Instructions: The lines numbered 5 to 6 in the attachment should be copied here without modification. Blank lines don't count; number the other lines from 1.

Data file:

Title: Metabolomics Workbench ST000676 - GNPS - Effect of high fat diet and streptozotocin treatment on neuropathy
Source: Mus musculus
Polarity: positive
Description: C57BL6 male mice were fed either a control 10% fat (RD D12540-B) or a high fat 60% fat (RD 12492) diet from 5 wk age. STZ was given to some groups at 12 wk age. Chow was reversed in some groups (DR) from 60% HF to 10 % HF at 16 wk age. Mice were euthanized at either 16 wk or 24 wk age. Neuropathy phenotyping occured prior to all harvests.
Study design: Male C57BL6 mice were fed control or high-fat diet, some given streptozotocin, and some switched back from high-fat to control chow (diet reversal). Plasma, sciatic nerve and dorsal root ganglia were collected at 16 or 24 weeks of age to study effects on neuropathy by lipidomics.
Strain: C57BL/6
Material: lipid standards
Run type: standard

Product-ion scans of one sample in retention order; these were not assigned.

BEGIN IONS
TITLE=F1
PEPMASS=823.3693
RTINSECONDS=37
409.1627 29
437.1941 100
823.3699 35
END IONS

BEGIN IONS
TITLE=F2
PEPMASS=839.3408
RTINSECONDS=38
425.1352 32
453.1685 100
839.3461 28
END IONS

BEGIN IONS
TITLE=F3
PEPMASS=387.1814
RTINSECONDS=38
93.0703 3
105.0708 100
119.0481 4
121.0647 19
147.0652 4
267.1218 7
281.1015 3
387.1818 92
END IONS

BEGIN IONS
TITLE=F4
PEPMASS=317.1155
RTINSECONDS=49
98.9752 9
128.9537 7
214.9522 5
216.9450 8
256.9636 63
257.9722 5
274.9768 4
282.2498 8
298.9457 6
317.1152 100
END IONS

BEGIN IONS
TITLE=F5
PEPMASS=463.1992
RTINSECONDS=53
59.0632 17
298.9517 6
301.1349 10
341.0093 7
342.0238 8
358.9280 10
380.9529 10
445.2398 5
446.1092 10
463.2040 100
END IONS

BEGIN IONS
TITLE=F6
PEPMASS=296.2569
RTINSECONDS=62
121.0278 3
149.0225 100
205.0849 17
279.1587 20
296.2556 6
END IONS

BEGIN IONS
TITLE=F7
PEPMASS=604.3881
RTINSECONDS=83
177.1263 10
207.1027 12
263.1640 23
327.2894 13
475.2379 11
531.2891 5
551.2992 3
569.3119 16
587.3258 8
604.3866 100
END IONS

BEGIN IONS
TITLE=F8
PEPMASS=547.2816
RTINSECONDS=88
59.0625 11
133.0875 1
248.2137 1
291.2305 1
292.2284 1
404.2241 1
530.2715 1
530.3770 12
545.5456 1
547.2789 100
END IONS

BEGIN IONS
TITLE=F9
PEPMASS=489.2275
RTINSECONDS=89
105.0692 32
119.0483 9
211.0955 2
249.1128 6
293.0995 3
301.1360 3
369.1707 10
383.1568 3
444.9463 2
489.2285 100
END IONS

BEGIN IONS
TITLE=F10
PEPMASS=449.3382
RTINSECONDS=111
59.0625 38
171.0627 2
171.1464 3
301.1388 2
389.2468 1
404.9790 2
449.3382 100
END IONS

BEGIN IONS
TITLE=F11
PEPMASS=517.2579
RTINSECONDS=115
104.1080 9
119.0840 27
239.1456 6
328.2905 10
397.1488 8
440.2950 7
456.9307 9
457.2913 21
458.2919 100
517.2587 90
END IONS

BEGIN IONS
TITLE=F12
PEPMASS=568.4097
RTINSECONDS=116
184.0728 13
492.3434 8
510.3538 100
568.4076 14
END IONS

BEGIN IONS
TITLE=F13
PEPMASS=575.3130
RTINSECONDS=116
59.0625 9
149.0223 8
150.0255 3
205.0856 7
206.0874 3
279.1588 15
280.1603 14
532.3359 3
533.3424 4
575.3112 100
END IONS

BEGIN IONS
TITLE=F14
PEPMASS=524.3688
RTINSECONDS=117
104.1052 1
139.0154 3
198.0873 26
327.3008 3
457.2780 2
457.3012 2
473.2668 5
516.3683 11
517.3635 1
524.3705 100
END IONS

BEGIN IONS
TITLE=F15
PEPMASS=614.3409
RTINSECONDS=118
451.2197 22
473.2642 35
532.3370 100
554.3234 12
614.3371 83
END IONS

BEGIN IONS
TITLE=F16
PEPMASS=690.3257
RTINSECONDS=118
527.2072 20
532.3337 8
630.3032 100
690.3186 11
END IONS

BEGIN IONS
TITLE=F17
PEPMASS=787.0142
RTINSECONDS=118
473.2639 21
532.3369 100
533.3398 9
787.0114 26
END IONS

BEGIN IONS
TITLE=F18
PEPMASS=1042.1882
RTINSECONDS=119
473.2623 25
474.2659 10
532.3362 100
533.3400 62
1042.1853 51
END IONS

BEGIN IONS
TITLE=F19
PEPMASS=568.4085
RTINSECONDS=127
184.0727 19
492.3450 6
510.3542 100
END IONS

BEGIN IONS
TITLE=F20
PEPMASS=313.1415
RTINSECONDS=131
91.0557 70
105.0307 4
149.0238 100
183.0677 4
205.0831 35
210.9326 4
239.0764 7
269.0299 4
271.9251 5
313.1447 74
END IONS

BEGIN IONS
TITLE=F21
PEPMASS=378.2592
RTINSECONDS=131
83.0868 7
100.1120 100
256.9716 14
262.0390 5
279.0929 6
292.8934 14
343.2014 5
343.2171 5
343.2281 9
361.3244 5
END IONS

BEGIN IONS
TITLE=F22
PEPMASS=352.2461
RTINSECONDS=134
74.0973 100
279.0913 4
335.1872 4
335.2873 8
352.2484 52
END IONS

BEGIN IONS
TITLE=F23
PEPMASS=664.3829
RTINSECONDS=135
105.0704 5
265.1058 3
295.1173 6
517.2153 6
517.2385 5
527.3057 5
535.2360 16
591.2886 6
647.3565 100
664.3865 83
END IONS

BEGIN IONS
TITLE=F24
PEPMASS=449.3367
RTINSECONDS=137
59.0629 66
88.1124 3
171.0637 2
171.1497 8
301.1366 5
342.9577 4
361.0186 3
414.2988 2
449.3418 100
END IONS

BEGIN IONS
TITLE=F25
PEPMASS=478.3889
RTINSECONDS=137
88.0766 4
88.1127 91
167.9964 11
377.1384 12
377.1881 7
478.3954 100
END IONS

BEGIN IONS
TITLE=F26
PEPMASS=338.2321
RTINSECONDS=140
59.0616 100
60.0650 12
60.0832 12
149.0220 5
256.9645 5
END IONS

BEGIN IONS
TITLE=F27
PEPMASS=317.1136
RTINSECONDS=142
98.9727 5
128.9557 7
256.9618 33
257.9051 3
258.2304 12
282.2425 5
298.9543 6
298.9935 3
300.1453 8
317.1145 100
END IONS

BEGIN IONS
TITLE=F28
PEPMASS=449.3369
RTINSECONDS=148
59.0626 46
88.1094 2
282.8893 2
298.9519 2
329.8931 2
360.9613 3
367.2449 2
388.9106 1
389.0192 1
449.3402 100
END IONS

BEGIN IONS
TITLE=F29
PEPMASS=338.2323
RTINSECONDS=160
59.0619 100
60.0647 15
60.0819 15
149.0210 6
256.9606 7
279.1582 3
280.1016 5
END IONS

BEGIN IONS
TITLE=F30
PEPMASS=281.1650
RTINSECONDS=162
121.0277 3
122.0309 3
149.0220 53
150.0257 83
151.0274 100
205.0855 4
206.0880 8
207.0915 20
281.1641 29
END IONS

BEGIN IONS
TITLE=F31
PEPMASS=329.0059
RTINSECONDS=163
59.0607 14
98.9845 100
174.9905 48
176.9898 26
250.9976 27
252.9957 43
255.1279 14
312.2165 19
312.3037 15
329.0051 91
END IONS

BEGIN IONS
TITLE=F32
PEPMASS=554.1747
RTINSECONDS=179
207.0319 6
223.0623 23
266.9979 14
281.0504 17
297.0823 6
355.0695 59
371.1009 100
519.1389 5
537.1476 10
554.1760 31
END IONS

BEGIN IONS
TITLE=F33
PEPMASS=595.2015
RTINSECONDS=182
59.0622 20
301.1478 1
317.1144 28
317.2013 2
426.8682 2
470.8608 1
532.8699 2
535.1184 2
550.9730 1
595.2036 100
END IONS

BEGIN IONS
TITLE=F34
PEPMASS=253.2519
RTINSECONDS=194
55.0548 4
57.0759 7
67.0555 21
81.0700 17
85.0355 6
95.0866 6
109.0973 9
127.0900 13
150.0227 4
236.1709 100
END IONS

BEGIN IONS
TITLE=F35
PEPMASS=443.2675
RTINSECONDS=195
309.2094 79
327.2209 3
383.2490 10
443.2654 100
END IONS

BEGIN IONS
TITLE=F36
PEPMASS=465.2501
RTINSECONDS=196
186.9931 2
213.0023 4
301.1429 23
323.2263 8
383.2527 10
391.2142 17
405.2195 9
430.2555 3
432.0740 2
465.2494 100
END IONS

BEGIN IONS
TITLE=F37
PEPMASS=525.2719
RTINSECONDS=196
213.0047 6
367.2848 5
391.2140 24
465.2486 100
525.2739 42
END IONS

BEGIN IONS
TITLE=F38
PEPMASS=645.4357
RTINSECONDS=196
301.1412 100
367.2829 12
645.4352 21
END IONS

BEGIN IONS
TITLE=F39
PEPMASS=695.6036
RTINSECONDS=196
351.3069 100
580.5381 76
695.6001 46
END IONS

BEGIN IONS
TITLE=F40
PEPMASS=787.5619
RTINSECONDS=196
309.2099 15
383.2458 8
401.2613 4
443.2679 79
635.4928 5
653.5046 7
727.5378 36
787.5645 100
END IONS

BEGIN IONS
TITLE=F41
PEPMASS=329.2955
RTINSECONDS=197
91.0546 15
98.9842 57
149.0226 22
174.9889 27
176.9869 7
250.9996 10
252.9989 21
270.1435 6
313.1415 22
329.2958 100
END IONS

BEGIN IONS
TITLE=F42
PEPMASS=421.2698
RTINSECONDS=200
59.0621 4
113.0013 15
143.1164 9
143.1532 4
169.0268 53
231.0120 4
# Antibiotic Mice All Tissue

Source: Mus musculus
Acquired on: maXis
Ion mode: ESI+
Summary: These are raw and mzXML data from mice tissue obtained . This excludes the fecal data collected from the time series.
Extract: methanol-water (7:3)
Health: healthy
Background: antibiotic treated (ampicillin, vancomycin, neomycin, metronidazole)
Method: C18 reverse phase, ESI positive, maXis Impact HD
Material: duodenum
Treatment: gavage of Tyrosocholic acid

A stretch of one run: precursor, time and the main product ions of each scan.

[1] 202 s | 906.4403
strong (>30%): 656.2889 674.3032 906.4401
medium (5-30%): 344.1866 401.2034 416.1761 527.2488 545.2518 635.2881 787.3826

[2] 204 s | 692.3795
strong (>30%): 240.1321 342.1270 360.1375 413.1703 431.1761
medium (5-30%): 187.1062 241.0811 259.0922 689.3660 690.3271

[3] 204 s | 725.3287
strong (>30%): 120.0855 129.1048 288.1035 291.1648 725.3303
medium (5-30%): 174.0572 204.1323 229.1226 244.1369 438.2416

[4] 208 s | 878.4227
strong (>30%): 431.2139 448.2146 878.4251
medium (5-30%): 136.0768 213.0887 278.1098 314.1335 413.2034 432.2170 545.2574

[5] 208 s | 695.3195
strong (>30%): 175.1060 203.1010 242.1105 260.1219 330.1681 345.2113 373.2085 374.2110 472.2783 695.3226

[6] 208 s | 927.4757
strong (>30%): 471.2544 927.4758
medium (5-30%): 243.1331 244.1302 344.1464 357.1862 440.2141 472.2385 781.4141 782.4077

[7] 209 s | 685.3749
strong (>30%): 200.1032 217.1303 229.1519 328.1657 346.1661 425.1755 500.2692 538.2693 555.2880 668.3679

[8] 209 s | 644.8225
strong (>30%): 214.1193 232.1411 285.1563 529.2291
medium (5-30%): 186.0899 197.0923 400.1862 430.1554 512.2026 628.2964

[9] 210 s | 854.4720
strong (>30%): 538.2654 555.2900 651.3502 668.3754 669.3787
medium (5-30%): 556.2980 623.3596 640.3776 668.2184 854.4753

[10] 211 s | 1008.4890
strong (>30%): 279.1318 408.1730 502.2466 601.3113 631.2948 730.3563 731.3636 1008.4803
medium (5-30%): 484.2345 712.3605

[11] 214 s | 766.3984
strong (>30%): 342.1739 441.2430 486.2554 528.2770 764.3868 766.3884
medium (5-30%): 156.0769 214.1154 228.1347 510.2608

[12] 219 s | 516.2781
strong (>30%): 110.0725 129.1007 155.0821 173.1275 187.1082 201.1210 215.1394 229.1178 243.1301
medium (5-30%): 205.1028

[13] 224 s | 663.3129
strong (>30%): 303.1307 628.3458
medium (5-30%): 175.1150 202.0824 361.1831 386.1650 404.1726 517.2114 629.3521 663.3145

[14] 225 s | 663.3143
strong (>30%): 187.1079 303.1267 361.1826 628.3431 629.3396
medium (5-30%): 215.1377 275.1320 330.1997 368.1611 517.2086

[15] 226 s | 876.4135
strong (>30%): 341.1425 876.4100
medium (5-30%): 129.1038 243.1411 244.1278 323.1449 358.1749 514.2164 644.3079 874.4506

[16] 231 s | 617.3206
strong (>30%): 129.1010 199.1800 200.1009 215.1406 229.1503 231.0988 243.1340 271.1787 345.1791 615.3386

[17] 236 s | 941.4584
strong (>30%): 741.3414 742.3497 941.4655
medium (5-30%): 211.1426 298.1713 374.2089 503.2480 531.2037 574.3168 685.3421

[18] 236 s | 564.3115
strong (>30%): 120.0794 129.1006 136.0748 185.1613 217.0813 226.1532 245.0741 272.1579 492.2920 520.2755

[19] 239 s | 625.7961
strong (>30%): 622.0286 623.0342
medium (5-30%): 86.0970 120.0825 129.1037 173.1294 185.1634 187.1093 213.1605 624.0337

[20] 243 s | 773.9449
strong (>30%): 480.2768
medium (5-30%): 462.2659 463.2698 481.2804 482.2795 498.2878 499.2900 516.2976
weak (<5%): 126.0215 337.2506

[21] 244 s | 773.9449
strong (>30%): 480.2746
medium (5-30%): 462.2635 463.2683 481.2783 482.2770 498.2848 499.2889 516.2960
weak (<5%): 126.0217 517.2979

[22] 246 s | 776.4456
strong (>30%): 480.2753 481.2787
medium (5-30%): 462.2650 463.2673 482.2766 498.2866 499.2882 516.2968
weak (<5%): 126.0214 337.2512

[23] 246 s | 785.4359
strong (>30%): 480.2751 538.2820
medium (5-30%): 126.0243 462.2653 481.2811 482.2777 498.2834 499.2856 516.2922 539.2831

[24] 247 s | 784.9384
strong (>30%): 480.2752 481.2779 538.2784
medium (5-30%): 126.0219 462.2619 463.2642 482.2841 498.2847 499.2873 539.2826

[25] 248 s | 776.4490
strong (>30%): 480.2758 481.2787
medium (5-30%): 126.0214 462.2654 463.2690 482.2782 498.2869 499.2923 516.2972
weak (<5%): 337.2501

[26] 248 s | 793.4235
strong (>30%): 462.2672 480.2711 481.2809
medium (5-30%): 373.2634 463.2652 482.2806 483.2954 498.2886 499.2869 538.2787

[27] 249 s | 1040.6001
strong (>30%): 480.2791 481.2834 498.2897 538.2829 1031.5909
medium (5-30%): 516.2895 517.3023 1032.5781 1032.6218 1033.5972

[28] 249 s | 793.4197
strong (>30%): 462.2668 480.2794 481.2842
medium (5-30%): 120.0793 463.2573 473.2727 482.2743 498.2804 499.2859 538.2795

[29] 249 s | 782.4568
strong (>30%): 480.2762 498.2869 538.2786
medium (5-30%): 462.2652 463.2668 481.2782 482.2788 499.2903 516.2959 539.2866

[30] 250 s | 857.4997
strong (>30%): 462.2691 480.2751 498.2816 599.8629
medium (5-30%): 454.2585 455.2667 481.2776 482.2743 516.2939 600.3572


Study design: Male C57BL6 mice were fed control or high-fat diet, some given streptozotocin, and some switched back from high-fat to control chow (diet reversal). Plasma, sciatic nerve and dorsal root ganglia were collected at 16 or 24 weeks of age to study effects on neuropathy by lipidomics.
Strain: C57BL/6